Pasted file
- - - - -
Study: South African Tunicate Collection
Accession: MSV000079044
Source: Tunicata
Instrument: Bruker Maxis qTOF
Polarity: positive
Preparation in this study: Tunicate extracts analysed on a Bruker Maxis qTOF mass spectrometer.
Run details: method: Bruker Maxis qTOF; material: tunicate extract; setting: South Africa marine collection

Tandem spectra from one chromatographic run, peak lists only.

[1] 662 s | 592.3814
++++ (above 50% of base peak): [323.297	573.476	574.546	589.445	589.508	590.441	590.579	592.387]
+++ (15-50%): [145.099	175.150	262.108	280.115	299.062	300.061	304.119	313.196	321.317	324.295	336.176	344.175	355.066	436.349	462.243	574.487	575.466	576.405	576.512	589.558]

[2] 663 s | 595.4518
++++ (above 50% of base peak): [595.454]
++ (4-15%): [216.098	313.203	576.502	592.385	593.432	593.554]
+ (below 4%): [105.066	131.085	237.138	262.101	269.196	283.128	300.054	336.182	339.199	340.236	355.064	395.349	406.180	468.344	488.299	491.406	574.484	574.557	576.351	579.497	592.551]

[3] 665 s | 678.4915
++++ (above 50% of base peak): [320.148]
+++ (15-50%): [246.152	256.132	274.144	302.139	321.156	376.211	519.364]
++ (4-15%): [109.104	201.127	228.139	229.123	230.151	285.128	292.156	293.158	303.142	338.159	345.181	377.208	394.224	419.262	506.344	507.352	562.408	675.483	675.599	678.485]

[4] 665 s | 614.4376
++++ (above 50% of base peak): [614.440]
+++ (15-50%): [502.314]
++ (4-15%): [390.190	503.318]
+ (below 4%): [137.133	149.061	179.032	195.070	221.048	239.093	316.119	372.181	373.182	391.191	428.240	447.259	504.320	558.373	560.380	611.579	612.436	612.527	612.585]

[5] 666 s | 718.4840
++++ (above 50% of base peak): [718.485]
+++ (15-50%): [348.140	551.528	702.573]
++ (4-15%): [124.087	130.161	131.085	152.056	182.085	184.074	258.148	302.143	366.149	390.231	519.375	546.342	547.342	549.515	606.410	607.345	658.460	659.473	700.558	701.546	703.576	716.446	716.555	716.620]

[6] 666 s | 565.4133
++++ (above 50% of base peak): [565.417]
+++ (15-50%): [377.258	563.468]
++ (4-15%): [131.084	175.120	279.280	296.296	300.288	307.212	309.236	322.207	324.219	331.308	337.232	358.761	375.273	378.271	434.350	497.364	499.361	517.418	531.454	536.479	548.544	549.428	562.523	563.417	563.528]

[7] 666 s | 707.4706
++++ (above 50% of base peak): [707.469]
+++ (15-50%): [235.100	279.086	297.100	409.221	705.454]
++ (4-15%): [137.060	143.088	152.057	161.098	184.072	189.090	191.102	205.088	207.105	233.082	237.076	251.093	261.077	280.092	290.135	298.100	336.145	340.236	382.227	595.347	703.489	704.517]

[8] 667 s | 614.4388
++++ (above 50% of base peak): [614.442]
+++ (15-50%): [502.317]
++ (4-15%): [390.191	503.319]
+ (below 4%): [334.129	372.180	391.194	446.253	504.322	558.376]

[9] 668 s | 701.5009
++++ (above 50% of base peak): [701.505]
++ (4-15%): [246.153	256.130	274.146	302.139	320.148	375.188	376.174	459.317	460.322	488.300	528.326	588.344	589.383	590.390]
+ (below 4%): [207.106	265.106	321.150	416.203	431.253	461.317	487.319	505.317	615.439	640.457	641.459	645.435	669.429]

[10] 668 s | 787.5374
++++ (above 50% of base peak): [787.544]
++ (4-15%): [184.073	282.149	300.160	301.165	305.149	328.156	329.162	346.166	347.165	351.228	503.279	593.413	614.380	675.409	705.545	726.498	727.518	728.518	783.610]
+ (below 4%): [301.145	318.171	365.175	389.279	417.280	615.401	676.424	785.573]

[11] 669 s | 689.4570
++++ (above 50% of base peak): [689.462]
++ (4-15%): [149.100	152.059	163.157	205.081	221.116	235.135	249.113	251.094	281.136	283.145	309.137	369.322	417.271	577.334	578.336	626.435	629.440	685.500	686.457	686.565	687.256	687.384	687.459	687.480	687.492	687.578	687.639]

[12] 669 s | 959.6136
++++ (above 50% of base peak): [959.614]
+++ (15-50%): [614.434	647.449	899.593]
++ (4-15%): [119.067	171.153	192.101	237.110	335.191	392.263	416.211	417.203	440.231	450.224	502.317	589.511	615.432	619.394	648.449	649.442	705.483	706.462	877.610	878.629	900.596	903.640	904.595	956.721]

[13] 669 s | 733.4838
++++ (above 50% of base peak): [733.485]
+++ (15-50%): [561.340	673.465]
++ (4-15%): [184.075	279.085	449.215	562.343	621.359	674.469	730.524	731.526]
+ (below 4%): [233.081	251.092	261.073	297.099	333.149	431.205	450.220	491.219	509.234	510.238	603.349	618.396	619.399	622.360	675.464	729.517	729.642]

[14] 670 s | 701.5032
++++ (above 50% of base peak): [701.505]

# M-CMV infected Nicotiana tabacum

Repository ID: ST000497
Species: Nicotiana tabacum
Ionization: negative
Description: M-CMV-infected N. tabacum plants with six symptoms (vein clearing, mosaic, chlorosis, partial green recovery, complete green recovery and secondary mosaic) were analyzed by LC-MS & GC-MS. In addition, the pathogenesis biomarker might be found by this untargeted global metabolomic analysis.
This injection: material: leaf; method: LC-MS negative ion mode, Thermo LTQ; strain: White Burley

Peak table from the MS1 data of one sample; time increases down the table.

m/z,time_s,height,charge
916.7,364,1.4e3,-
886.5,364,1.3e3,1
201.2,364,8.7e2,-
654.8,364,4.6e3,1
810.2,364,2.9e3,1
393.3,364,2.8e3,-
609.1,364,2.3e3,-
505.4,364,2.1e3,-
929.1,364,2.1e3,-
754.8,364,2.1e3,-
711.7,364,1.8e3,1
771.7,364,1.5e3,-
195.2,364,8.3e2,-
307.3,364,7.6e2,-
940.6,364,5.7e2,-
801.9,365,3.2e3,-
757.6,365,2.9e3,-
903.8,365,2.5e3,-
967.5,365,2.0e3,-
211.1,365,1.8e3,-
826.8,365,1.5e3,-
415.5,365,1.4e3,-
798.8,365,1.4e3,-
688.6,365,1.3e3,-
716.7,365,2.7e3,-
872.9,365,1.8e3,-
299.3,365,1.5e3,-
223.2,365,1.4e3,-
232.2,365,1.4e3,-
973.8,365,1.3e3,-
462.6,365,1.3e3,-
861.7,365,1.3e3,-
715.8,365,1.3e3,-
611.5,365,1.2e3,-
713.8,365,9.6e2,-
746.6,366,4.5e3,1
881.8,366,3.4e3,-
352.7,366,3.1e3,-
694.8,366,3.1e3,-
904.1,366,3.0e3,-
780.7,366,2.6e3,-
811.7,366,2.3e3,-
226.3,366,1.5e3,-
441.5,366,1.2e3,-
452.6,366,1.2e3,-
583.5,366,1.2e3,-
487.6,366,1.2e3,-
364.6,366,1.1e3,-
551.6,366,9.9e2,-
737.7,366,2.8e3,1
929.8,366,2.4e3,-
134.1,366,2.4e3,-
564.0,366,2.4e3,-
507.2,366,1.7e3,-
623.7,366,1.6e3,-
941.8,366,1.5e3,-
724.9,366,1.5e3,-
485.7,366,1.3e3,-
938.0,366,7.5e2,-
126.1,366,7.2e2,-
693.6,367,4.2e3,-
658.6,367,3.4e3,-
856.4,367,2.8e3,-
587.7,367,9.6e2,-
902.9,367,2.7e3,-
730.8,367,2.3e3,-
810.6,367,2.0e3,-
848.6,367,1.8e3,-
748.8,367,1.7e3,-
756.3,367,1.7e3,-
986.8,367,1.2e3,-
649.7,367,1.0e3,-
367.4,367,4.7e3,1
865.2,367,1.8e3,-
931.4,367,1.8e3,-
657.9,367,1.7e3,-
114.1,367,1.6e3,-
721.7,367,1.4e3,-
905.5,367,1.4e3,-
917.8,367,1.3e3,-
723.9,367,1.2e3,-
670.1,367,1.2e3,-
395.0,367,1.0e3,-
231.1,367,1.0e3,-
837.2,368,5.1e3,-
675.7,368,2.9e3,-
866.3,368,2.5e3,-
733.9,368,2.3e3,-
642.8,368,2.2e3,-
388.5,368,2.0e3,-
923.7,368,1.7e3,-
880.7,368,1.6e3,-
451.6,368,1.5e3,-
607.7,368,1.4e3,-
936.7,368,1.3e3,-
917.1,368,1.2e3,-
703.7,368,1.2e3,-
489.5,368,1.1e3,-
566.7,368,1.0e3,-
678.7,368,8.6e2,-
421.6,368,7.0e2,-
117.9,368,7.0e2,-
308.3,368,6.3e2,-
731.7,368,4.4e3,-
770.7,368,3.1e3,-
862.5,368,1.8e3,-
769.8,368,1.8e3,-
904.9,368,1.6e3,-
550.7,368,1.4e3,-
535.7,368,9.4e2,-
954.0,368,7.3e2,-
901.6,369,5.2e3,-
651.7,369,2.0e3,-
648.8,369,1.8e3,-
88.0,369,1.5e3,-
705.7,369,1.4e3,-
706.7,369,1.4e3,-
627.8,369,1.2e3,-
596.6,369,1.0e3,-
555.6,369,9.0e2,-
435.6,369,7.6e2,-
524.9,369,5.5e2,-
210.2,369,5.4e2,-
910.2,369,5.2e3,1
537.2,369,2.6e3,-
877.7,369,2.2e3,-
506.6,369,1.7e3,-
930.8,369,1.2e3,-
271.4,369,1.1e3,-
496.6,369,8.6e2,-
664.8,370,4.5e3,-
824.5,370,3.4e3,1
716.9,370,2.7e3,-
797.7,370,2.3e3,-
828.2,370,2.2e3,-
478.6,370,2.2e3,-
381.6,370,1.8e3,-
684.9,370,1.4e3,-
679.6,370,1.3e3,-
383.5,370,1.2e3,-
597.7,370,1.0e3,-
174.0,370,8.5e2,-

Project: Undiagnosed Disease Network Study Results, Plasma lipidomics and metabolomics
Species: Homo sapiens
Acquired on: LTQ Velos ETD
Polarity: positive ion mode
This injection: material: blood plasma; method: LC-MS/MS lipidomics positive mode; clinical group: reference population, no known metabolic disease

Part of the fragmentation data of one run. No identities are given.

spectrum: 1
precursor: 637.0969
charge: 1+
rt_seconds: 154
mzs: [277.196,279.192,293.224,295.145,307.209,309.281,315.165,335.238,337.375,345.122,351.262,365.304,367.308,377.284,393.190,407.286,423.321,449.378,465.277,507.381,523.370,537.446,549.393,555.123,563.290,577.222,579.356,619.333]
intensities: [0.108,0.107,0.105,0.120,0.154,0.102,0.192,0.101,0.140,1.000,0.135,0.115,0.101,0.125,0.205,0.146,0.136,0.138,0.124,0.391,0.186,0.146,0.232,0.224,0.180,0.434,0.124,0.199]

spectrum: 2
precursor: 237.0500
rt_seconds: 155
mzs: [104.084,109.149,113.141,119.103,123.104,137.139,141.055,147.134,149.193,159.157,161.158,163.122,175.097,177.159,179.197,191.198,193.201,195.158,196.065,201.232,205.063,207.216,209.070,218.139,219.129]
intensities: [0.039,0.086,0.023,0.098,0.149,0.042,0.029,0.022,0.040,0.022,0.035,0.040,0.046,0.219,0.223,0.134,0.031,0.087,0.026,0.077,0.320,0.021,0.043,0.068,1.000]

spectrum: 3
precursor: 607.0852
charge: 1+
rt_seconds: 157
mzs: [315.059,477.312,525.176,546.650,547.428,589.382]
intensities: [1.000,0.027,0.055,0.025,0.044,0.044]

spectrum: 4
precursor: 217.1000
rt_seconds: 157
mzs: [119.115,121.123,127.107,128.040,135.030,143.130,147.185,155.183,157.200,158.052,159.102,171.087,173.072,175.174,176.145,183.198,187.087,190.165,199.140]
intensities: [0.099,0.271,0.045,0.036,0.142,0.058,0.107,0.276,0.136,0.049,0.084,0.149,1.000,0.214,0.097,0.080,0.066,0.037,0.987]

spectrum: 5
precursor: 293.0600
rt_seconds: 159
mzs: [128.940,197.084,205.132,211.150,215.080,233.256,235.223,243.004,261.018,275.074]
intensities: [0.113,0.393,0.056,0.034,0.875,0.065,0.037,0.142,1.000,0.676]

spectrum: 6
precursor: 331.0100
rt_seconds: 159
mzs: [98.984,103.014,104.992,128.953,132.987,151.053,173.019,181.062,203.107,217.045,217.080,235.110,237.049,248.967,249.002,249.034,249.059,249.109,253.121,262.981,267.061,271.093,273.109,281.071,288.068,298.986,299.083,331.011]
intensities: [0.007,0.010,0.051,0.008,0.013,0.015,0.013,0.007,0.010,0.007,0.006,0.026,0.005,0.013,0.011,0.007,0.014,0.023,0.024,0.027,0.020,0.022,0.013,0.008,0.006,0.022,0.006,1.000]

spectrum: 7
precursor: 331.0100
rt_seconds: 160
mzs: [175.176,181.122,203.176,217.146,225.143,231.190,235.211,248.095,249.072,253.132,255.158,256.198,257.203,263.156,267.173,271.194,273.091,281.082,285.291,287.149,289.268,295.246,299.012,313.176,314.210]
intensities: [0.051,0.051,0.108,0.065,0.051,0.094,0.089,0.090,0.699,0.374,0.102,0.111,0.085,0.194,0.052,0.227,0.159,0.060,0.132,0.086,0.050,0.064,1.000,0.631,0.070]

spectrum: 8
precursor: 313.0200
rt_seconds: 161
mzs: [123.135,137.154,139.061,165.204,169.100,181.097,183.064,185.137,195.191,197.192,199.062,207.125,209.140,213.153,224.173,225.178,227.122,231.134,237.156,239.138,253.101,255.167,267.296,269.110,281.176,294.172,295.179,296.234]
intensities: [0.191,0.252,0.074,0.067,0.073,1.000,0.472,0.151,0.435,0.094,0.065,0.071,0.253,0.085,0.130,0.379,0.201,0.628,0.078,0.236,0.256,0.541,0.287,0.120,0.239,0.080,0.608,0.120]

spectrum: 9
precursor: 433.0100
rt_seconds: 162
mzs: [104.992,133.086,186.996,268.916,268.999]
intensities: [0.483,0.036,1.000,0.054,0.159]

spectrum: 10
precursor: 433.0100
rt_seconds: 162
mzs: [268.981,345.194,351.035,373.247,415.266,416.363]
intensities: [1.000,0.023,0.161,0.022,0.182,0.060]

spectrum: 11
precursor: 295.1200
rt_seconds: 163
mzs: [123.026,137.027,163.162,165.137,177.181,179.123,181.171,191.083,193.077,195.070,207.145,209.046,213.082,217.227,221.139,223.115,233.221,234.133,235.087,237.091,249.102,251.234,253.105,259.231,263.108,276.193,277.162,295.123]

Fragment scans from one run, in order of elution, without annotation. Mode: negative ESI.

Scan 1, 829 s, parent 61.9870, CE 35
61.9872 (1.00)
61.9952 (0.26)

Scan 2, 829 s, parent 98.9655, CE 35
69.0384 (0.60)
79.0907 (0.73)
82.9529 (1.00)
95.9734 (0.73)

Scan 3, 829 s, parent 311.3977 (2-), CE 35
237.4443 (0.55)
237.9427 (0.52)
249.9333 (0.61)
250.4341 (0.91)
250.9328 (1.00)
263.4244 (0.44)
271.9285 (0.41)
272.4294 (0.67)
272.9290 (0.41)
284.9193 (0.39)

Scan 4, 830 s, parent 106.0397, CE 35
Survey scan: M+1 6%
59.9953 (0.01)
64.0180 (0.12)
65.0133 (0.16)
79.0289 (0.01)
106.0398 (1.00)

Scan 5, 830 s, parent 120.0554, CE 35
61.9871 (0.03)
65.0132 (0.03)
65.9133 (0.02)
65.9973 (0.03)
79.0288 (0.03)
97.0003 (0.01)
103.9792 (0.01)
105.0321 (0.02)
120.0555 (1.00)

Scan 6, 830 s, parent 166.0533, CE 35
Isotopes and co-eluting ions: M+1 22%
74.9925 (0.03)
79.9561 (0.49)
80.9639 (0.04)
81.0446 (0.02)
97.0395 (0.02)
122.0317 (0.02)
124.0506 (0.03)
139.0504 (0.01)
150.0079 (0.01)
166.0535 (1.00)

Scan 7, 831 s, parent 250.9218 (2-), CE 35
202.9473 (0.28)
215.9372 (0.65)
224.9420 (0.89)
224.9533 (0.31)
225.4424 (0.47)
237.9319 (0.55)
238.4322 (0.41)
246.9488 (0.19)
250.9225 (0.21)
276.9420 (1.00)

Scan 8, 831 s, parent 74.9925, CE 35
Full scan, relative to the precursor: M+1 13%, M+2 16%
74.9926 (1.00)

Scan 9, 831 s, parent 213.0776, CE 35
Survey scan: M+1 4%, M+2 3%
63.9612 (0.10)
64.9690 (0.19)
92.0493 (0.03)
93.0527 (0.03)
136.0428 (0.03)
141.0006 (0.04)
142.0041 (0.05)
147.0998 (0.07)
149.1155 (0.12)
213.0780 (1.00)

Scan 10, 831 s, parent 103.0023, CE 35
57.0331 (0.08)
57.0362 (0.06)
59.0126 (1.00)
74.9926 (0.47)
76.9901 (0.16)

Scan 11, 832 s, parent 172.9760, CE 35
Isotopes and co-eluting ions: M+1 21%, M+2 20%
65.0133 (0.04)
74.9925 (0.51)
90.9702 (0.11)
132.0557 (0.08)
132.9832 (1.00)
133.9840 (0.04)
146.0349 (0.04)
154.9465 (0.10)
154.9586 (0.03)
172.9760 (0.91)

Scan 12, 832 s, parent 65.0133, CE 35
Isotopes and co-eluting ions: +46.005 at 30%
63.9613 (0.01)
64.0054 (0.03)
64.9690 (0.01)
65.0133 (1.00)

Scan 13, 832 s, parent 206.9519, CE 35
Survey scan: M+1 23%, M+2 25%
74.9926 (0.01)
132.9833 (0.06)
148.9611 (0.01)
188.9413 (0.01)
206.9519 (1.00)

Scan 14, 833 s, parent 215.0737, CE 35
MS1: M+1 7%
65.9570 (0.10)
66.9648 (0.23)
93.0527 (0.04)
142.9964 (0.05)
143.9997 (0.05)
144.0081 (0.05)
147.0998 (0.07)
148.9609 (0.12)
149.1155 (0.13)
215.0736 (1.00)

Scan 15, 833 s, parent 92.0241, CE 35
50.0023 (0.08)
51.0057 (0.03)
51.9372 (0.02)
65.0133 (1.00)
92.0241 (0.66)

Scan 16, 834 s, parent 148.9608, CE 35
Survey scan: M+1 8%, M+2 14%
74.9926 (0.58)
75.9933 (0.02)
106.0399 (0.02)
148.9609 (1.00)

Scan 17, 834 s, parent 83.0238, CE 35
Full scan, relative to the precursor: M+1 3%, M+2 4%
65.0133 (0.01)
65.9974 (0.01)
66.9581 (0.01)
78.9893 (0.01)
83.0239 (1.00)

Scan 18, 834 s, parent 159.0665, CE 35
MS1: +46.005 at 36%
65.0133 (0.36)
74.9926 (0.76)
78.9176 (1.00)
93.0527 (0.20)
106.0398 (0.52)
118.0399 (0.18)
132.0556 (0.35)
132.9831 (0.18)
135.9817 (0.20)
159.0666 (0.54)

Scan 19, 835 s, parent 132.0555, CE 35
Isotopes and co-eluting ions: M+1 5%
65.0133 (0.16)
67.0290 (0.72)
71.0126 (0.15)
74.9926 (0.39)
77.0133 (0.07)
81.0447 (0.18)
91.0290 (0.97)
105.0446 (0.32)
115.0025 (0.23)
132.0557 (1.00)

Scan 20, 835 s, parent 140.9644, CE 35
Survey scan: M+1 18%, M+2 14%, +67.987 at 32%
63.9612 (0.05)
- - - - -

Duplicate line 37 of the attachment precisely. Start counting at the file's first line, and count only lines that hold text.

[8] 667 s | 614.4388